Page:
Larry Nassar, the former USA Gymnastics and Michigan State University doctor who admitted to using his medical position to assault and molest girls under the guise of medical treatment, was sentenced by a judge in Michigan to 40 to 175 years in prison on Wednesday. This comes after more than 150 women and girls said in court that he sexually abused them over the past two decades.
The stories that these women and girls have told in court shocked many, and questions remain on what USA Gymnastics and Michigan State knew and when, as well as how this sexual abuse could go on for so long.
John Amaechi, a psychologist, author and a former NBA player, told CNN Sport's Amanda Davies in a recent interview -- recorded before Nassar's sentencing -- that people underestimate the "almost supernatural" position of sport in society, saying it's like church.
"Sometimes people don't realize their zeal, their passion, their love of sport as an adult," Amaechi said.
"Anyone who thinks a child is making a proactive decision that they want to have a lifetime in gymnastics at the age of five is kidding themselves.
"That child is looking at their parents and thinking, 'My parents love me in this sport.' There's a chance a five-year-old will think, 'My parents may not love me as much if I don't do this sport.'
"If a child thinks they can increase their love they get from their parents by doing something even if they hate it, even if they find it injurious, even if someone is hurting them, they will continue to do it."
There is an "institutional problem," Amaechi continued.
"If you look at the institutions that have had the significant challenges, they tend to be insular, closed, governed in a way that is less than transparent, setting themselves up as paragons of virtue," Amaechi said. "That is where the similarity is.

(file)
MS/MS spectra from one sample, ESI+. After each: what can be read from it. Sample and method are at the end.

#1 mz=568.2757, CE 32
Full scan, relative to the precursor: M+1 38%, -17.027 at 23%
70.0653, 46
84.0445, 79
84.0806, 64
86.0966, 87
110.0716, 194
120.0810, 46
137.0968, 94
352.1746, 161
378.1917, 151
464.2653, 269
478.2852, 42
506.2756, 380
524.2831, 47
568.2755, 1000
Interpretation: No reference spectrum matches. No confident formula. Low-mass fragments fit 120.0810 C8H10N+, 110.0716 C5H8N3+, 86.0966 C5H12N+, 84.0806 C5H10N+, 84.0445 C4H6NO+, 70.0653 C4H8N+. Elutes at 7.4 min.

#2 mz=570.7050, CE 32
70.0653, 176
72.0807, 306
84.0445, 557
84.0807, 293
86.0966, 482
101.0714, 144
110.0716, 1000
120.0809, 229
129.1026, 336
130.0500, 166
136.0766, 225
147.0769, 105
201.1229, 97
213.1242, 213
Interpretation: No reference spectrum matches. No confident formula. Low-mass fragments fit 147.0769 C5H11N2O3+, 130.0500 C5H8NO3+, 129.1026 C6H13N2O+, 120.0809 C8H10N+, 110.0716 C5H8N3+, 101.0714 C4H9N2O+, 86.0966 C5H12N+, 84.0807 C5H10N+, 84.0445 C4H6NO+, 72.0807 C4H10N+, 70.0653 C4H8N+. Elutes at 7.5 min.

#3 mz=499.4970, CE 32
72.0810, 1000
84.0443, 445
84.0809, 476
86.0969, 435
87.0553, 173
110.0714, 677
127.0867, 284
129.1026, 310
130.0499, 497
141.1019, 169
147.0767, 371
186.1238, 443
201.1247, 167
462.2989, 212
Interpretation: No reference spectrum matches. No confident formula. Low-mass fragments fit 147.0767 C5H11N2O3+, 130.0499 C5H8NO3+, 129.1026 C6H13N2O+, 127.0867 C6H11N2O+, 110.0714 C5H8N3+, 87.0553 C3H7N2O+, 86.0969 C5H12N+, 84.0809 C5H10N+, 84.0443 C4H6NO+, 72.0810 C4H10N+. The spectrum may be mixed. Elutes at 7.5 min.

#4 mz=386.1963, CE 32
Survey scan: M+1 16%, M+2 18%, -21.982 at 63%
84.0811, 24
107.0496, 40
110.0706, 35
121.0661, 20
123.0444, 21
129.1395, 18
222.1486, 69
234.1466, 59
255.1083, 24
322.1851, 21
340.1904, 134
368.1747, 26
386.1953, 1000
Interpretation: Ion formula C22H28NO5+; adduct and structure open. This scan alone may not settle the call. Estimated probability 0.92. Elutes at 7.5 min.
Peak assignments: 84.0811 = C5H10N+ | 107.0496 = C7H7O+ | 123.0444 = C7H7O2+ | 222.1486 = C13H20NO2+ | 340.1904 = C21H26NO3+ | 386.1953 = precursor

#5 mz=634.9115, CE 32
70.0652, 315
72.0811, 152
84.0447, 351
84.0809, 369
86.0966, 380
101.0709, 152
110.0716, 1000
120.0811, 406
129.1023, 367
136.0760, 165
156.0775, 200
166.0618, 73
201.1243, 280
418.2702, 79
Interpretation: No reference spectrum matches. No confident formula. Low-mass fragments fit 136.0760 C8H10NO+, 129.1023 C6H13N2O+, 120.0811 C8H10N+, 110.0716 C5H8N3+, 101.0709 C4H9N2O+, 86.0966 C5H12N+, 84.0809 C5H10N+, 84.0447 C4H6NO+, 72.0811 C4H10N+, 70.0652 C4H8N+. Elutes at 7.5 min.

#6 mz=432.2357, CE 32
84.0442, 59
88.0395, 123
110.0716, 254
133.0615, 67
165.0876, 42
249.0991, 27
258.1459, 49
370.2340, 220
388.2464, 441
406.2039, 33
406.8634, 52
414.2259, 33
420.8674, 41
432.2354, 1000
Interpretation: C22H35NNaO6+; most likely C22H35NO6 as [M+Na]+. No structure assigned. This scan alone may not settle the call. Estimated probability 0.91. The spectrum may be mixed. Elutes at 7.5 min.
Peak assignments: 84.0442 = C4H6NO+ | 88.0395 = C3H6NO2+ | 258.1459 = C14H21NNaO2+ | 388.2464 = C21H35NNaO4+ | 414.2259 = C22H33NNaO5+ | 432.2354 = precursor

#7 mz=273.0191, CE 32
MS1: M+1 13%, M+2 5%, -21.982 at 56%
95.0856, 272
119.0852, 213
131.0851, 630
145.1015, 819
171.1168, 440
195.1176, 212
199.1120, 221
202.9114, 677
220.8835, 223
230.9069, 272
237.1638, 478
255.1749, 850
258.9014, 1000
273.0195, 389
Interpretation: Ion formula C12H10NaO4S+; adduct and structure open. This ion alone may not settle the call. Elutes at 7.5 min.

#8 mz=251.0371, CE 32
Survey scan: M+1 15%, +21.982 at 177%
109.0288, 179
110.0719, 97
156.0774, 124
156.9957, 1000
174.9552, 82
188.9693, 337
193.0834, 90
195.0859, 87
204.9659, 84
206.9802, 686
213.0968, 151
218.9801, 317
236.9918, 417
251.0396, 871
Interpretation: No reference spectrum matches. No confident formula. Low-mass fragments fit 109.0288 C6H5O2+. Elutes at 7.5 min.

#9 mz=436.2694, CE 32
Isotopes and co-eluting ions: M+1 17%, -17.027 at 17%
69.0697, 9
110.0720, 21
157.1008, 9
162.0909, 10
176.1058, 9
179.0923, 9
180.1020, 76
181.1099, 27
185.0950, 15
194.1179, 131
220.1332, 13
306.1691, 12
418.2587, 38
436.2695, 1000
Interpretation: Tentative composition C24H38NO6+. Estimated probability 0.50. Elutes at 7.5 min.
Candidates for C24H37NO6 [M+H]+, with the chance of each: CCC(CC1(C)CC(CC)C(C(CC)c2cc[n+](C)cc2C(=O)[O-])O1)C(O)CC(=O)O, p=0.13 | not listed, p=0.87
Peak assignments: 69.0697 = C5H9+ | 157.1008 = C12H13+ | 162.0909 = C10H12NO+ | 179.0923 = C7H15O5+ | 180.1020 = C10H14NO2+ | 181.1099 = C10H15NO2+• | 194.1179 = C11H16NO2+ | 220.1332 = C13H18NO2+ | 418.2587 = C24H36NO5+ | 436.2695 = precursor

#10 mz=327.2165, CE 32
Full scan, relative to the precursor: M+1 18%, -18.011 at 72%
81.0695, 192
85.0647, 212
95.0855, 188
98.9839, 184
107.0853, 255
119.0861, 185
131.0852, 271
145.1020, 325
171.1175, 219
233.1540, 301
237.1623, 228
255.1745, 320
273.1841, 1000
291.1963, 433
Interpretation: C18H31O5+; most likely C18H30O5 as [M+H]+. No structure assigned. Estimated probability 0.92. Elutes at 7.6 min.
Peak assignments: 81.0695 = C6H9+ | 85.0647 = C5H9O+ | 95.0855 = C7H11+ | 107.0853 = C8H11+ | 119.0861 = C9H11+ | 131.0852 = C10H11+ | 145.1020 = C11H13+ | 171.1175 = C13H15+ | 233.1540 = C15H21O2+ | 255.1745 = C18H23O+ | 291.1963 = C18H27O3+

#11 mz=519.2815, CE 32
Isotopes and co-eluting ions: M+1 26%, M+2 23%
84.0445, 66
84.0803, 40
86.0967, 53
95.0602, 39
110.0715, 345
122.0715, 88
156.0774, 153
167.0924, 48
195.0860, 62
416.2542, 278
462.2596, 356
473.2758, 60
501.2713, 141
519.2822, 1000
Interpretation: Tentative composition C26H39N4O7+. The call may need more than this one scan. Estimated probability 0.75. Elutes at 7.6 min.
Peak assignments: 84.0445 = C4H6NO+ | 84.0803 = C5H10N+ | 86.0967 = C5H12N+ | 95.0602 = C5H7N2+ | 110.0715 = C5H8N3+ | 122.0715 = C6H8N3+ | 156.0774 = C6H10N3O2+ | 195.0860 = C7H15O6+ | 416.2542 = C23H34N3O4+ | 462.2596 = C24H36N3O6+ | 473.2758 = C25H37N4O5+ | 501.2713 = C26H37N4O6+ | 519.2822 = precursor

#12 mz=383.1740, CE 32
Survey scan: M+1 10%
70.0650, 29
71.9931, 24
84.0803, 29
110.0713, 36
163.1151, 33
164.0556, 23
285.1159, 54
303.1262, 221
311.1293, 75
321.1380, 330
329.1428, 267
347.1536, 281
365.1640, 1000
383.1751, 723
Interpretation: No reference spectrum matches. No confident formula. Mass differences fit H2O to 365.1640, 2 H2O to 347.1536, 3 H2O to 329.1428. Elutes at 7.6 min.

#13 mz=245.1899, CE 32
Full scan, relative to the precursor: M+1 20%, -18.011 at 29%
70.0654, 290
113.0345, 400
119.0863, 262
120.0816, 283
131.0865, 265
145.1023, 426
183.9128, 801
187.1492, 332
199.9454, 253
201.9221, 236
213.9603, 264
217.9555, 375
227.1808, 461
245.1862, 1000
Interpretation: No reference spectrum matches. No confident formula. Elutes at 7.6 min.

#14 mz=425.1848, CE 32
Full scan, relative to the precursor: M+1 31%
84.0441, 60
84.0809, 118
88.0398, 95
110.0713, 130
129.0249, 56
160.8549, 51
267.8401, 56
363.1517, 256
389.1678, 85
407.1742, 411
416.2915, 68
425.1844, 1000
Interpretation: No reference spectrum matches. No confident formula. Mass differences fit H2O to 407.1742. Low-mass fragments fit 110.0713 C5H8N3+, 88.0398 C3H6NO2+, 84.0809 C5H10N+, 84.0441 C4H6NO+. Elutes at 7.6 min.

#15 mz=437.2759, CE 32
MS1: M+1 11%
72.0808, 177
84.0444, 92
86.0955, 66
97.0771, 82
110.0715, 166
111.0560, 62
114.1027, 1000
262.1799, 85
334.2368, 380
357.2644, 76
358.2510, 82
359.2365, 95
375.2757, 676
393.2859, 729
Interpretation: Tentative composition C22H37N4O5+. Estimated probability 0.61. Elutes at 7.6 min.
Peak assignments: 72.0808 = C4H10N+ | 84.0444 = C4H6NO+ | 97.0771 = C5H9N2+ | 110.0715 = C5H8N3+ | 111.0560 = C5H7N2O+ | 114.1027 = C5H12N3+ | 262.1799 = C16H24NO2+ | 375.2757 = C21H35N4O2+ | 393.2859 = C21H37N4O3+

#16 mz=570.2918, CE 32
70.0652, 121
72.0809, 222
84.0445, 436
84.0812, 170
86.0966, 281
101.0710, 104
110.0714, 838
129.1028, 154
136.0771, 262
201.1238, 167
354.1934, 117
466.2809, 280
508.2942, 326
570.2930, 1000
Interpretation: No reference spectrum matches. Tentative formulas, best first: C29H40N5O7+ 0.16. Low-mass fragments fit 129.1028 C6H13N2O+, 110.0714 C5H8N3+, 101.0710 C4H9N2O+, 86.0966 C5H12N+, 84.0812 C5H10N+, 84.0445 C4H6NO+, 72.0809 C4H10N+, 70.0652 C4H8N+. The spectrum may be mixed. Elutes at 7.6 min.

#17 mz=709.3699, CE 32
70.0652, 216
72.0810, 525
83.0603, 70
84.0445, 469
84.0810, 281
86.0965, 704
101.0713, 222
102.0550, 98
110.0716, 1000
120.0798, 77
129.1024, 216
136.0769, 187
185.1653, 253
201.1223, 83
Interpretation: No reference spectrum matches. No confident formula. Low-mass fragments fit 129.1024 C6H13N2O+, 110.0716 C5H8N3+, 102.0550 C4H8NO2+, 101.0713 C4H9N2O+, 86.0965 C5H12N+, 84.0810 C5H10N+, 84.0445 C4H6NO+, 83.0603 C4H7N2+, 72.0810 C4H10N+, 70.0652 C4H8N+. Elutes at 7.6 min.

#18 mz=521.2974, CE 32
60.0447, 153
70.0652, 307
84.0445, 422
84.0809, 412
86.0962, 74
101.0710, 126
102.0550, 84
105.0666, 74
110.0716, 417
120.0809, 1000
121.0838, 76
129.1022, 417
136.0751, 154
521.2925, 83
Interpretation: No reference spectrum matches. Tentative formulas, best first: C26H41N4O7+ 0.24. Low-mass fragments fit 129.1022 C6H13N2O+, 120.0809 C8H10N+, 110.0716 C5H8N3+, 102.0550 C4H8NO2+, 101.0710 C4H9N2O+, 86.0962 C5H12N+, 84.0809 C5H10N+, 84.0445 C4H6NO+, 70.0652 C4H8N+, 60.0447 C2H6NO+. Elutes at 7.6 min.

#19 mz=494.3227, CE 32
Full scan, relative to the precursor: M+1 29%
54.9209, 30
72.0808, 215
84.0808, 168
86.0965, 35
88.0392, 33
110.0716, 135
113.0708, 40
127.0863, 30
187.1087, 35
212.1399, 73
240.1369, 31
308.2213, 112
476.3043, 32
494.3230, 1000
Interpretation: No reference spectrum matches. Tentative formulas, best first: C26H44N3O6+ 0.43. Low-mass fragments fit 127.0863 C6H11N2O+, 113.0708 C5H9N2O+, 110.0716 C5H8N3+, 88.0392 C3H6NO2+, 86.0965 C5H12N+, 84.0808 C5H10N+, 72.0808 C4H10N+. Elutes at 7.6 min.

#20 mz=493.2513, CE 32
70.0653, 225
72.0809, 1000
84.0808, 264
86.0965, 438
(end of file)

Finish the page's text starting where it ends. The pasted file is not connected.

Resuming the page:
"We give them a different space. We think if there is somebody doing something in that space that we wouldn't expect in another kind educational environment, there must be good reason for it, because we know sport is good.
"The danger comes with that assumption. Sport is an empty vessel if we allow it be filled with rogue elements, people who would rather protect their sports than your child."
However, Amaechi believes this can be changed.
"We have to stop mythologizing sport," Amaechi said. "We have to stop pretending that it's out for the best for our young people and realize that, with our great vigilance and oversight, we can use sport for great things.
"We can make sure our coaches are educated to a much higher level than they are now. We can make sure that it delivers the outcomes that it promises right now.
"Because at the moment, most sports, they promise your daughter and son will come out at the end of this with leadership skills and transformational interpersonal skills, and all of these other things, and most sport does not teach that.
"In fact, not only do they not teach these great skills above the line, they actually cause harm to our young people.
"We can do something about that, but we have to stop pretending that in of itself, sport is good."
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